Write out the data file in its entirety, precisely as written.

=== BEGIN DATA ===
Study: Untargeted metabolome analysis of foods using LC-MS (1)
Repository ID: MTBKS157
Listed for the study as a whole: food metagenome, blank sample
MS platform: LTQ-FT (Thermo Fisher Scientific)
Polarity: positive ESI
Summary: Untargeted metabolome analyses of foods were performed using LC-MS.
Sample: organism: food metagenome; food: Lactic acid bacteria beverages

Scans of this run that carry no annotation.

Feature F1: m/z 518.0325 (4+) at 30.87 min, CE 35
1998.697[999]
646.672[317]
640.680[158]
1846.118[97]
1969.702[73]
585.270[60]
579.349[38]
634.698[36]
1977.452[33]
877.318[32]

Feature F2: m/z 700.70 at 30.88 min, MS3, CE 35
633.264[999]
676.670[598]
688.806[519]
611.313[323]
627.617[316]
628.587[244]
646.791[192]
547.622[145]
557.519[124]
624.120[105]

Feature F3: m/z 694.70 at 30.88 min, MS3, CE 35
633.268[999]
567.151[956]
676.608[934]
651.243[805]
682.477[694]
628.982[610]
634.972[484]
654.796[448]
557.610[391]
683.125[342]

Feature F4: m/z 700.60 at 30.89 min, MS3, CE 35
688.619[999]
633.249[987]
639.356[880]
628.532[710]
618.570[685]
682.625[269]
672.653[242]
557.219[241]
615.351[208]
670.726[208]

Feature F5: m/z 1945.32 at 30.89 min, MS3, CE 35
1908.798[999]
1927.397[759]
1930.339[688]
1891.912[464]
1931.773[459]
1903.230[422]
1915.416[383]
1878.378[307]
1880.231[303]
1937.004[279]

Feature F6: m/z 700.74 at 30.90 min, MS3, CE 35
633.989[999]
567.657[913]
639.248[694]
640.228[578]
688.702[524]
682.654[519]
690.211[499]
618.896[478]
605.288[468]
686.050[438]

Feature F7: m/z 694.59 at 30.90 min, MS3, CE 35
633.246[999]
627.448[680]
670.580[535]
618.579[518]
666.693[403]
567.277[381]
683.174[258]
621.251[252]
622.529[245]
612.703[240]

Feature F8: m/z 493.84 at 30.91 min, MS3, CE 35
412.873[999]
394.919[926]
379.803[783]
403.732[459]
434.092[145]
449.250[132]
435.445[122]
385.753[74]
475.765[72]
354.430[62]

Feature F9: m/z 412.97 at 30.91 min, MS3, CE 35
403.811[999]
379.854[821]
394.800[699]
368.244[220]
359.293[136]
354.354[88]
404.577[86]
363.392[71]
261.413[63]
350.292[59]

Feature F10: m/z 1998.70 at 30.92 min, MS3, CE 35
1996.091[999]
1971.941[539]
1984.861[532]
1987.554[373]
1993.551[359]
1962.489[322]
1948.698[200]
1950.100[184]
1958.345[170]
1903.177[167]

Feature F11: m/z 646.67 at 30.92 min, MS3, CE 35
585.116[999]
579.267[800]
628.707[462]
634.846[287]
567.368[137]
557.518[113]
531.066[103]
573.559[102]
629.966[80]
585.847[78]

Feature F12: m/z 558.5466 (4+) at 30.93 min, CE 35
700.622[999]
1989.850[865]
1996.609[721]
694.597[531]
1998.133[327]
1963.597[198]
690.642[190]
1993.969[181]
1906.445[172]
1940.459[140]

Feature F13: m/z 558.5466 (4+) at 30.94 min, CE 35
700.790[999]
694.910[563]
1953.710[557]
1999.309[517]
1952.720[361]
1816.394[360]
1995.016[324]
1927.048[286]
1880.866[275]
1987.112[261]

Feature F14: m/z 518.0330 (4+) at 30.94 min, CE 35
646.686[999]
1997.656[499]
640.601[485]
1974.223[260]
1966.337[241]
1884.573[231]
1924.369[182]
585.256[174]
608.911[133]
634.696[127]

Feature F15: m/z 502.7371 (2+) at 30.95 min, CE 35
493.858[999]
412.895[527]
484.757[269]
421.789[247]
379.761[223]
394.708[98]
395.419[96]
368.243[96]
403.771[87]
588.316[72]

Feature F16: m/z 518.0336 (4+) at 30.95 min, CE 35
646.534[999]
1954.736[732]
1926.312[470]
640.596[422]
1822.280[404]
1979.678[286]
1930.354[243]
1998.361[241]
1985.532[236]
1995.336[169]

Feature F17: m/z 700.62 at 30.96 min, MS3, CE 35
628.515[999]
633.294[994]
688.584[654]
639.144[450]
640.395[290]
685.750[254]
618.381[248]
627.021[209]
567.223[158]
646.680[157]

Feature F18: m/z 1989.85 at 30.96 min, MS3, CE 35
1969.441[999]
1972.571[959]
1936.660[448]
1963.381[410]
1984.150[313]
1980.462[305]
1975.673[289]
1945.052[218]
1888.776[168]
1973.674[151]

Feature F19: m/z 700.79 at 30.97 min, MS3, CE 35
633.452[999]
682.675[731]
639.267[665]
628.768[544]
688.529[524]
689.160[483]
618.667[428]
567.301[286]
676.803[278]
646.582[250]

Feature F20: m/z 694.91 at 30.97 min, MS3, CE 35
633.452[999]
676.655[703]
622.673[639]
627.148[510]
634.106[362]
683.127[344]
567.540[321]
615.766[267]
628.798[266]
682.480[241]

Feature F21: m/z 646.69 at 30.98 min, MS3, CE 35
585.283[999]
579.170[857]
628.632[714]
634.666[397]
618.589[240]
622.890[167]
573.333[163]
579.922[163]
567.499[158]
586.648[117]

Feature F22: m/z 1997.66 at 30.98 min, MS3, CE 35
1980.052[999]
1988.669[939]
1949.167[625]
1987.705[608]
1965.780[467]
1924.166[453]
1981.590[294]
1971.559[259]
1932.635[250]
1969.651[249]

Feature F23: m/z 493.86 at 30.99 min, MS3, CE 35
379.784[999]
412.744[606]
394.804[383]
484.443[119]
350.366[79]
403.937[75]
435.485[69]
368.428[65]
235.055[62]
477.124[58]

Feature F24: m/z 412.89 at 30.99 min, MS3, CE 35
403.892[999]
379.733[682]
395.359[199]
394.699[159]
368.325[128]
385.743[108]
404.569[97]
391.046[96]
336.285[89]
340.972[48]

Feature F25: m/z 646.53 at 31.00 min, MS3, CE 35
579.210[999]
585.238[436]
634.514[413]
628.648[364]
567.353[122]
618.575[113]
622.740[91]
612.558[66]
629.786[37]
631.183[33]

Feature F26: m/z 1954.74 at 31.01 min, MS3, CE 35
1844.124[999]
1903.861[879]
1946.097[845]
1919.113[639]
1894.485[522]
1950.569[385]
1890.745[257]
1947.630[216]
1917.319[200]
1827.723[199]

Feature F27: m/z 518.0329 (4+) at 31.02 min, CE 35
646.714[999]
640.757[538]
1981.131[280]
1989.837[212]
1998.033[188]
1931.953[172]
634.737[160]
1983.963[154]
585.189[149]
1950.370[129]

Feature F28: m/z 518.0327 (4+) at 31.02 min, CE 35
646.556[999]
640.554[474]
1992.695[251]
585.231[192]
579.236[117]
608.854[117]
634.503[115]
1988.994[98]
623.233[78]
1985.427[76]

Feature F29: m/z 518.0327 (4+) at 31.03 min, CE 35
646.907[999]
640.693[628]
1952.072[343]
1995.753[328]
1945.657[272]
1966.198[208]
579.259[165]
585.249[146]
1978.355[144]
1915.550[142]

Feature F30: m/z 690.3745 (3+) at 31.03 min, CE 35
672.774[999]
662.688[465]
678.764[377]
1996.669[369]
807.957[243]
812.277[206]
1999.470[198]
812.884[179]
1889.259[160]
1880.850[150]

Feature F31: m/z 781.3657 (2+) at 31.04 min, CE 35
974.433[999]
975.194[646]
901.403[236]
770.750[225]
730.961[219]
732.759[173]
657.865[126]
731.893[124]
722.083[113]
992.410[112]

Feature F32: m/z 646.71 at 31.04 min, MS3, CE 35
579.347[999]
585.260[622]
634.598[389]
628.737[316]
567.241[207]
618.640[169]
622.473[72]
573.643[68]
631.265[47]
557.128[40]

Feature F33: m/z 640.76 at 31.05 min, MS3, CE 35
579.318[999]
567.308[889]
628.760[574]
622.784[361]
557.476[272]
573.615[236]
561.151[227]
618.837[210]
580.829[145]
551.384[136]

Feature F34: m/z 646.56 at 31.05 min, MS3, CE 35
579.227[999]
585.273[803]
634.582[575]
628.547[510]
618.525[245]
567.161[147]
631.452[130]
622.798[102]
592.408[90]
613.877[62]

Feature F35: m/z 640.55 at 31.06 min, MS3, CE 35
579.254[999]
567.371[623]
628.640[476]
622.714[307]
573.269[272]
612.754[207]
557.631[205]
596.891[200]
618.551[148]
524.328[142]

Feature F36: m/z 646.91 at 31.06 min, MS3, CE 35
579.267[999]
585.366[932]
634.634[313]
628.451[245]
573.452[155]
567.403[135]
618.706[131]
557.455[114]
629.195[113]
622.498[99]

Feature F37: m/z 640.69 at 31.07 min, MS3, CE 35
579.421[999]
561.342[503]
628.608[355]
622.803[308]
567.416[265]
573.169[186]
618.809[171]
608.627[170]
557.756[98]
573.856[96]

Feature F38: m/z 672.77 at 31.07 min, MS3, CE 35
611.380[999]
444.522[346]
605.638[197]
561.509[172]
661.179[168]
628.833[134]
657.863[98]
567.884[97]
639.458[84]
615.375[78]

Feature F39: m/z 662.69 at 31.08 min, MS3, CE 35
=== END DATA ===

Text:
Study: Untargeted metabolome analysis of foods using LC-MS (1)
Repository ID: MTBKS157
Listed for the study as a whole: food metagenome, blank sample
MS platform: LTQ-FT (Thermo Fisher Scientific)
Polarity: positive ESI
Summary: Untargeted metabolome analyses of foods were performed using LC-MS.
Sample: organism: food metagenome; food: Lactic acid bacteria beverages

Scans of this run that carry no annotation.

Feature F1: m/z 518.0325 (4+) at 30.87 min, CE 35
1998.697[999]
646.672[317]
640.680[158]
1846.118[97]
1969.702[73]
585.270[60]
579.349[38]
634.698[36]
1977.452[33]
877.318[32]

Feature F2: m/z 700.70 at 30.88 min, MS3, CE 35
633.264[999]
676.670[598]
688.806[519]
611.313[323]
627.617[316]
628.587[244]
646.791[192]
547.622[145]
557.519[124]
624.120[105]

Feature F3: m/z 694.70 at 30.88 min, MS3, CE 35
633.268[999]
567.151[956]
676.608[934]
651.243[805]
682.477[694]
628.982[610]
634.972[484]
654.796[448]
557.610[391]
683.125[342]

Feature F4: m/z 700.60 at 30.89 min, MS3, CE 35
688.619[999]
633.249[987]
639.356[880]
628.532[710]
618.570[685]
682.625[269]
672.653[242]
557.219[241]
615.351[208]
670.726[208]

Feature F5: m/z 1945.32 at 30.89 min, MS3, CE 35
1908.798[999]
1927.397[759]
1930.339[688]
1891.912[464]
1931.773[459]
1903.230[422]
1915.416[383]
1878.378[307]
1880.231[303]
1937.004[279]

Feature F6: m/z 700.74 at 30.90 min, MS3, CE 35
633.989[999]
567.657[913]
639.248[694]
640.228[578]
688.702[524]
682.654[519]
690.211[499]
618.896[478]
605.288[468]
686.050[438]

Feature F7: m/z 694.59 at 30.90 min, MS3, CE 35
633.246[999]
627.448[680]
670.580[535]
618.579[518]
666.693[403]
567.277[381]
683.174[258]
621.251[252]
622.529[245]
612.703[240]

Feature F8: m/z 493.84 at 30.91 min, MS3, CE 35
412.873[999]
394.919[926]
379.803[783]
403.732[459]
434.092[145]
449.250[132]
435.445[122]
385.753[74]
475.765[72]
354.430[62]

Feature F9: m/z 412.97 at 30.91 min, MS3, CE 35
403.811[999]
379.854[821]
394.800[699]
368.244[220]
359.293[136]
354.354[88]
404.577[86]
363.392[71]
261.413[63]
350.292[59]

Feature F10: m/z 1998.70 at 30.92 min, MS3, CE 35
1996.091[999]
1971.941[539]
1984.861[532]
1987.554[373]
1993.551[359]
1962.489[322]
1948.698[200]
1950.100[184]
1958.345[170]
1903.177[167]

Feature F11: m/z 646.67 at 30.92 min, MS3, CE 35
585.116[999]
579.267[800]
628.707[462]
634.846[287]
567.368[137]
557.518[113]
531.066[103]
573.559[102]
629.966[80]
585.847[78]

Feature F12: m/z 558.5466 (4+) at 30.93 min, CE 35
700.622[999]
1989.850[865]
1996.609[721]
694.597[531]
1998.133[327]
1963.597[198]
690.642[190]
1993.969[181]
1906.445[172]
1940.459[140]

Feature F13: m/z 558.5466 (4+) at 30.94 min, CE 35
700.790[999]
694.910[563]
1953.710[557]
1999.309[517]
1952.720[361]
1816.394[360]
1995.016[324]
1927.048[286]
1880.866[275]
1987.112[261]

Feature F14: m/z 518.0330 (4+) at 30.94 min, CE 35
646.686[999]
1997.656[499]
640.601[485]
1974.223[260]
1966.337[241]
1884.573[231]
1924.369[182]
585.256[174]
608.911[133]
634.696[127]

Feature F15: m/z 502.7371 (2+) at 30.95 min, CE 35
493.858[999]
412.895[527]
484.757[269]
421.789[247]
379.761[223]
394.708[98]
395.419[96]
368.243[96]
403.771[87]
588.316[72]

Feature F16: m/z 518.0336 (4+) at 30.95 min, CE 35
646.534[999]
1954.736[732]
1926.312[470]
640.596[422]
1822.280[404]
1979.678[286]
1930.354[243]
1998.361[241]
1985.532[236]
1995.336[169]

Feature F17: m/z 700.62 at 30.96 min, MS3, CE 35
628.515[999]
633.294[994]
688.584[654]
639.144[450]
640.395[290]
685.750[254]
618.381[248]
627.021[209]
567.223[158]
646.680[157]

Feature F18: m/z 1989.85 at 30.96 min, MS3, CE 35
1969.441[999]
1972.571[959]
1936.660[448]
1963.381[410]
1984.150[313]
1980.462[305]
1975.673[289]
1945.052[218]
1888.776[168]
1973.674[151]

Feature F19: m/z 700.79 at 30.97 min, MS3, CE 35
633.452[999]
682.675[731]
639.267[665]
628.768[544]
688.529[524]
689.160[483]
618.667[428]
567.301[286]
676.803[278]
646.582[250]

Feature F20: m/z 694.91 at 30.97 min, MS3, CE 35
633.452[999]
676.655[703]
622.673[639]
627.148[510]
634.106[362]
683.127[344]
567.540[321]
615.766[267]
628.798[266]
682.480[241]

Feature F21: m/z 646.69 at 30.98 min, MS3, CE 35
585.283[999]
579.170[857]
628.632[714]
634.666[397]
618.589[240]
622.890[167]
573.333[163]
579.922[163]
567.499[158]
586.648[117]

Feature F22: m/z 1997.66 at 30.98 min, MS3, CE 35
1980.052[999]
1988.669[939]
1949.167[625]
1987.705[608]
1965.780[467]
1924.166[453]
1981.590[294]
1971.559[259]
1932.635[250]
1969.651[249]

Feature F23: m/z 493.86 at 30.99 min, MS3, CE 35
379.784[999]
412.744[606]
394.804[383]
484.443[119]
350.366[79]
403.937[75]
435.485[69]
368.428[65]
235.055[62]
477.124[58]

Feature F24: m/z 412.89 at 30.99 min, MS3, CE 35
403.892[999]
379.733[682]
395.359[199]
394.699[159]
368.325[128]
385.743[108]
404.569[97]
391.046[96]
336.285[89]
340.972[48]

Feature F25: m/z 646.53 at 31.00 min, MS3, CE 35
579.210[999]
585.238[436]
634.514[413]
628.648[364]
567.353[122]
618.575[113]
622.740[91]
612.558[66]
629.786[37]
631.183[33]

Feature F26: m/z 1954.74 at 31.01 min, MS3, CE 35
1844.124[999]
1903.861[879]
1946.097[845]
1919.113[639]
1894.485[522]
1950.569[385]
1890.745[257]
1947.630[216]
1917.319[200]
1827.723[199]

Feature F27: m/z 518.0329 (4+) at 31.02 min, CE 35
646.714[999]
640.757[538]
1981.131[280]
1989.837[212]
1998.033[188]
1931.953[172]
634.737[160]
1983.963[154]
585.189[149]
1950.370[129]

Feature F28: m/z 518.0327 (4+) at 31.02 min, CE 35
646.556[999]
640.554[474]
1992.695[251]
585.231[192]
579.236[117]
608.854[117]
634.503[115]
1988.994[98]
623.233[78]
1985.427[76]

Feature F29: m/z 518.0327 (4+) at 31.03 min, CE 35
646.907[999]
640.693[628]
1952.072[343]
1995.753[328]
1945.657[272]
1966.198[208]
579.259[165]
585.249[146]
1978.355[144]
1915.550[142]

Feature F30: m/z 690.3745 (3+) at 31.03 min, CE 35
672.774[999]
662.688[465]
678.764[377]
1996.669[369]
807.957[243]
812.277[206]
1999.470[198]
812.884[179]
1889.259[160]
1880.850[150]

Feature F31: m/z 781.3657 (2+) at 31.04 min, CE 35
974.433[999]
975.194[646]
901.403[236]
770.750[225]
730.961[219]
732.759[173]
657.865[126]
731.893[124]
722.083[113]
992.410[112]

Feature F32: m/z 646.71 at 31.04 min, MS3, CE 35
579.347[999]
585.260[622]
634.598[389]
628.737[316]
567.241[207]
618.640[169]
622.473[72]
573.643[68]
631.265[47]
557.128[40]

Feature F33: m/z 640.76 at 31.05 min, MS3, CE 35
579.318[999]
567.308[889]
628.760[574]
622.784[361]
557.476[272]
573.615[236]
561.151[227]
618.837[210]
580.829[145]
551.384[136]

Feature F34: m/z 646.56 at 31.05 min, MS3, CE 35
579.227[999]
585.273[803]
634.582[575]
628.547[510]
618.525[245]
567.161[147]
631.452[130]
622.798[102]
592.408[90]
613.877[62]

Feature F35: m/z 640.55 at 31.06 min, MS3, CE 35
579.254[999]
567.371[623]
628.640[476]
622.714[307]
573.269[272]
612.754[207]
557.631[205]
596.891[200]
618.551[148]
524.328[142]

Feature F36: m/z 646.91 at 31.06 min, MS3, CE 35
579.267[999]
585.366[932]
634.634[313]
628.451[245]
573.452[155]
567.403[135]
618.706[131]
557.455[114]
629.195[113]
622.498[99]

Feature F37: m/z 640.69 at 31.07 min, MS3, CE 35
579.421[999]
561.342[503]
628.608[355]
622.803[308]
567.416[265]
573.169[186]
618.809[171]
608.627[170]
557.756[98]
573.856[96]

Feature F38: m/z 672.77 at 31.07 min, MS3, CE 35
611.380[999]
444.522[346]
605.638[197]
561.509[172]
661.179[168]
628.833[134]
657.863[98]
567.884[97]
639.458[84]
615.375[78]

Feature F39: m/z 662.69 at 31.08 min, MS3, CE 35